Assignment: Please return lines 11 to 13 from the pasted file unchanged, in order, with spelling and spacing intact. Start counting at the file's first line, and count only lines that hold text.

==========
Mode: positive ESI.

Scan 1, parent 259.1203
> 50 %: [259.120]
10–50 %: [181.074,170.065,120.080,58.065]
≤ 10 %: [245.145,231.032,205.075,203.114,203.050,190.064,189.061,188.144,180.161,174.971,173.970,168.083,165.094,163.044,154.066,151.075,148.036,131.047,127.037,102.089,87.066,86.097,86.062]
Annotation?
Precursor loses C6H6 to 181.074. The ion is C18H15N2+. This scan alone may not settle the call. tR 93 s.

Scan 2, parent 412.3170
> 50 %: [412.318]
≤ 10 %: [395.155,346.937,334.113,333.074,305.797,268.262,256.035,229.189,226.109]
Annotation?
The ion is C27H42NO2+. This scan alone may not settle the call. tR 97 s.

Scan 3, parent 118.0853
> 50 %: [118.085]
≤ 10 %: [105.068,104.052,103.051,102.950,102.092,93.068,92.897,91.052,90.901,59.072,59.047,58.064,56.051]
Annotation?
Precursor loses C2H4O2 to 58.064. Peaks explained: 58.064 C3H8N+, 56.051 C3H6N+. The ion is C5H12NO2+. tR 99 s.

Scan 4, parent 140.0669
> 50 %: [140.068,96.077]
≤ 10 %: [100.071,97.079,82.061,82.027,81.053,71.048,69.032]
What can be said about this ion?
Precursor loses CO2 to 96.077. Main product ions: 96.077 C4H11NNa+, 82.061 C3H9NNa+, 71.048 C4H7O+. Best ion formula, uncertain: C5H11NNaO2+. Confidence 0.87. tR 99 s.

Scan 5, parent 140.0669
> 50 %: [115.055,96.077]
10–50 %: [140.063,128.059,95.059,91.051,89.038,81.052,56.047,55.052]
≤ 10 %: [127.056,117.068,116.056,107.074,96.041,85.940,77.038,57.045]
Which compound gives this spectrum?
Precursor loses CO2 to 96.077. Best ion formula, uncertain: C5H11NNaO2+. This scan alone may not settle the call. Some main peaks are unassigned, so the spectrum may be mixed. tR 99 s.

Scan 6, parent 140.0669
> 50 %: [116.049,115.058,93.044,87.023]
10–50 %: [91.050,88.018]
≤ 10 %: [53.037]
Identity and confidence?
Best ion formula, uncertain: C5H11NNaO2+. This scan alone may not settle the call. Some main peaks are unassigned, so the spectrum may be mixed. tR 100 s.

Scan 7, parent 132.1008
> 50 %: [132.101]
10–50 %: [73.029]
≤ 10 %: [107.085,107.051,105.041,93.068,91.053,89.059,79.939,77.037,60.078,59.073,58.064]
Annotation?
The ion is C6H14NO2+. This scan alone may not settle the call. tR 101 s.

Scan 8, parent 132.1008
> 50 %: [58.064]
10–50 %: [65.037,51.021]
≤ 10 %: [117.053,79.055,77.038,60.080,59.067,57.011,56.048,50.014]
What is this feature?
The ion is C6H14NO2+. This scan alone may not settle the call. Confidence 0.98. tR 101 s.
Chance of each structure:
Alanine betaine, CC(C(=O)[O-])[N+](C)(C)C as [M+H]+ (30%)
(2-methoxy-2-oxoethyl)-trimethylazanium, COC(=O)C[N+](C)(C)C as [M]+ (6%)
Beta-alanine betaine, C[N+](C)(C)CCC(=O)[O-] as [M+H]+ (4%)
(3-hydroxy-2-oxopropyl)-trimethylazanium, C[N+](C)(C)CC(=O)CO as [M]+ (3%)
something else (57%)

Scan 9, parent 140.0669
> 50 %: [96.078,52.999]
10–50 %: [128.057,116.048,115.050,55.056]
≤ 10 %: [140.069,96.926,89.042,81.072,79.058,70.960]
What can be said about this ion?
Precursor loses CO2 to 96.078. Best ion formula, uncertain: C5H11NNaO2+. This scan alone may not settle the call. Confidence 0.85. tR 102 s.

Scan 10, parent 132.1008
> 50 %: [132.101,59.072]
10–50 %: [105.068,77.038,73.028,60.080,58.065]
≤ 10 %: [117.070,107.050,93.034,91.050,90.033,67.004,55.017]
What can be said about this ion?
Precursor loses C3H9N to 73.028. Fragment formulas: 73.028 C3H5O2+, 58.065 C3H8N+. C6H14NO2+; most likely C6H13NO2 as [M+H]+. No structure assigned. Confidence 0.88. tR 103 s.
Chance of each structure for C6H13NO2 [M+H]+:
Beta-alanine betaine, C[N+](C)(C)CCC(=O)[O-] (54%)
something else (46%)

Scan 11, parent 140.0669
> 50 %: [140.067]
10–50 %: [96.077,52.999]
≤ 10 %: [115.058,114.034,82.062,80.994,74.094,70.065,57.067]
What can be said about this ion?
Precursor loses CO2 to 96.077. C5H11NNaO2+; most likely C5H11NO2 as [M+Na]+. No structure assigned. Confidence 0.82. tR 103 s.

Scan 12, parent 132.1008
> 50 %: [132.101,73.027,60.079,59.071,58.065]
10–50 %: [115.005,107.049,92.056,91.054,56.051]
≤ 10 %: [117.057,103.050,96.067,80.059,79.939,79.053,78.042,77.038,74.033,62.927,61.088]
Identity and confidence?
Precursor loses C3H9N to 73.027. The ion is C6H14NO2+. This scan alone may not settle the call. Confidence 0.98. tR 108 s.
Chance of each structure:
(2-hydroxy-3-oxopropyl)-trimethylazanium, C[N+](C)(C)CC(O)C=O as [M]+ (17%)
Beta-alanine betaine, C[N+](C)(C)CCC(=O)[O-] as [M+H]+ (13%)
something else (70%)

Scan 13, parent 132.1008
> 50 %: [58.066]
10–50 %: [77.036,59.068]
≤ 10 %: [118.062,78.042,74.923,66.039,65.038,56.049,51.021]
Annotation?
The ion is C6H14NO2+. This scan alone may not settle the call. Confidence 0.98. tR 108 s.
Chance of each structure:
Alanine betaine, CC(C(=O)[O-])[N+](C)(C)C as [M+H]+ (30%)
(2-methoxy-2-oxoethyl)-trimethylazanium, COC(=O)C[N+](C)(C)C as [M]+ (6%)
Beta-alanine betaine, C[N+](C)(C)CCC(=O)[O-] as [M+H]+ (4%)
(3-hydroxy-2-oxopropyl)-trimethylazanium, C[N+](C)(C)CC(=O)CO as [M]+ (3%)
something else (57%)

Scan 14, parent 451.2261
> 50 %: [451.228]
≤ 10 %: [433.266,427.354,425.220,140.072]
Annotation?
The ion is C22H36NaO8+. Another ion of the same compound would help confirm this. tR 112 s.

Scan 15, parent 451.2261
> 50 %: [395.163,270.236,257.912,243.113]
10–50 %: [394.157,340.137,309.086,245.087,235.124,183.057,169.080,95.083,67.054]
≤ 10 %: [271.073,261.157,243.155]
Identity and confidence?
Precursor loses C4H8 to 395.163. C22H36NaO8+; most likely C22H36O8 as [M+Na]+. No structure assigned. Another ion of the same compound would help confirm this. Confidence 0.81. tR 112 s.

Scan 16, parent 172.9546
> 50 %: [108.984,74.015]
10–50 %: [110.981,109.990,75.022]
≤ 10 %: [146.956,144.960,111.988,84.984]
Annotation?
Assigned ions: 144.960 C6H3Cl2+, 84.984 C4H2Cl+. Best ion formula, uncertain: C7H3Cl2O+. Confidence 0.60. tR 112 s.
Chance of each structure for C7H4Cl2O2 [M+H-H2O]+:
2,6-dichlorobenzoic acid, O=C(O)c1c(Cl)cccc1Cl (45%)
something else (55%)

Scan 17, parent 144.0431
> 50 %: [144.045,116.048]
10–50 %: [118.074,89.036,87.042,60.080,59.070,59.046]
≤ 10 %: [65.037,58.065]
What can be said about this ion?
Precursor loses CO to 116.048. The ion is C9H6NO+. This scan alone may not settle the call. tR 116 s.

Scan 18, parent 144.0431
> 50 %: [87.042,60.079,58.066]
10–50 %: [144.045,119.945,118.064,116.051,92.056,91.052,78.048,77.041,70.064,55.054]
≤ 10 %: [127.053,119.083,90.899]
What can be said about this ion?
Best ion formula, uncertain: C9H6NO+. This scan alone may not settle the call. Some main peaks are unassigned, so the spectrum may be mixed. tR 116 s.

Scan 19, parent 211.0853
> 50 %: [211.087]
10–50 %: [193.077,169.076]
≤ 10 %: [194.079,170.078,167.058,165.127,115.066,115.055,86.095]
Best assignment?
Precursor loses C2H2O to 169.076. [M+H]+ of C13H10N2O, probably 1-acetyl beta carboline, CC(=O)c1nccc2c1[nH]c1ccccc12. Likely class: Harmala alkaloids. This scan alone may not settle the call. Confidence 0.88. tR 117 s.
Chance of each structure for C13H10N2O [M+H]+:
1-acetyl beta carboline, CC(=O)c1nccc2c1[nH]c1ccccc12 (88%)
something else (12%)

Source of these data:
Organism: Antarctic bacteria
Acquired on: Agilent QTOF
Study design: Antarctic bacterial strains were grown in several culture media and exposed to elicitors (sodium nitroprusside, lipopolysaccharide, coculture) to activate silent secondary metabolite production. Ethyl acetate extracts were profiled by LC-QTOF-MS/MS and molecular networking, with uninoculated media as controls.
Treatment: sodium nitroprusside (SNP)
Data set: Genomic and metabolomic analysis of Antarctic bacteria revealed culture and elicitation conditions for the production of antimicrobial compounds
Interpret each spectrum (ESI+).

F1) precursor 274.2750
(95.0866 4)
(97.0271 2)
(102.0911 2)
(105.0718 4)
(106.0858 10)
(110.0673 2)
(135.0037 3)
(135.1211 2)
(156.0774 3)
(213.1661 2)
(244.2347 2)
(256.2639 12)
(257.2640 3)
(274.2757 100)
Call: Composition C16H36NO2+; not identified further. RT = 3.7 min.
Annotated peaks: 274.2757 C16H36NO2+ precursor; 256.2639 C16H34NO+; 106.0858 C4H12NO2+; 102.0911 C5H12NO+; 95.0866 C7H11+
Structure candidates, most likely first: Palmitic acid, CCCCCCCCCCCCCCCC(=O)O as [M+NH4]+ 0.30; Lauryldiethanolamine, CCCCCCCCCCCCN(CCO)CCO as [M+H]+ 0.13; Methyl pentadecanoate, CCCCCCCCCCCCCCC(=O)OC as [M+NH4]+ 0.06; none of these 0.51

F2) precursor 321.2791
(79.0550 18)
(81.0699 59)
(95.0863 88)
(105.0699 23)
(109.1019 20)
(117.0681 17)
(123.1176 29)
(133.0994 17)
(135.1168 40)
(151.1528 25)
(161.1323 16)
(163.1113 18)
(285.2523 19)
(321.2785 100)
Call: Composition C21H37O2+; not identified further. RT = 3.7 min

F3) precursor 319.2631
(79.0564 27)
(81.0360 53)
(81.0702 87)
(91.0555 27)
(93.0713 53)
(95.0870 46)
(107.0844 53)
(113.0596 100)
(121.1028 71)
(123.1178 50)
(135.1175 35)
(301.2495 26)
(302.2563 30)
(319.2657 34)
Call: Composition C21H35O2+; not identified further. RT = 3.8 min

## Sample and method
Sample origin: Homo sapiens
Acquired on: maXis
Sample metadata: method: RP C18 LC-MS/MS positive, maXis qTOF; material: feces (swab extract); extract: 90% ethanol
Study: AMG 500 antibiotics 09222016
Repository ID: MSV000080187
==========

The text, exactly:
Annotation?
The ion is C27H42NO2+. This scan alone may not settle the call. tR 97 s.

Scan 3, parent 118.0853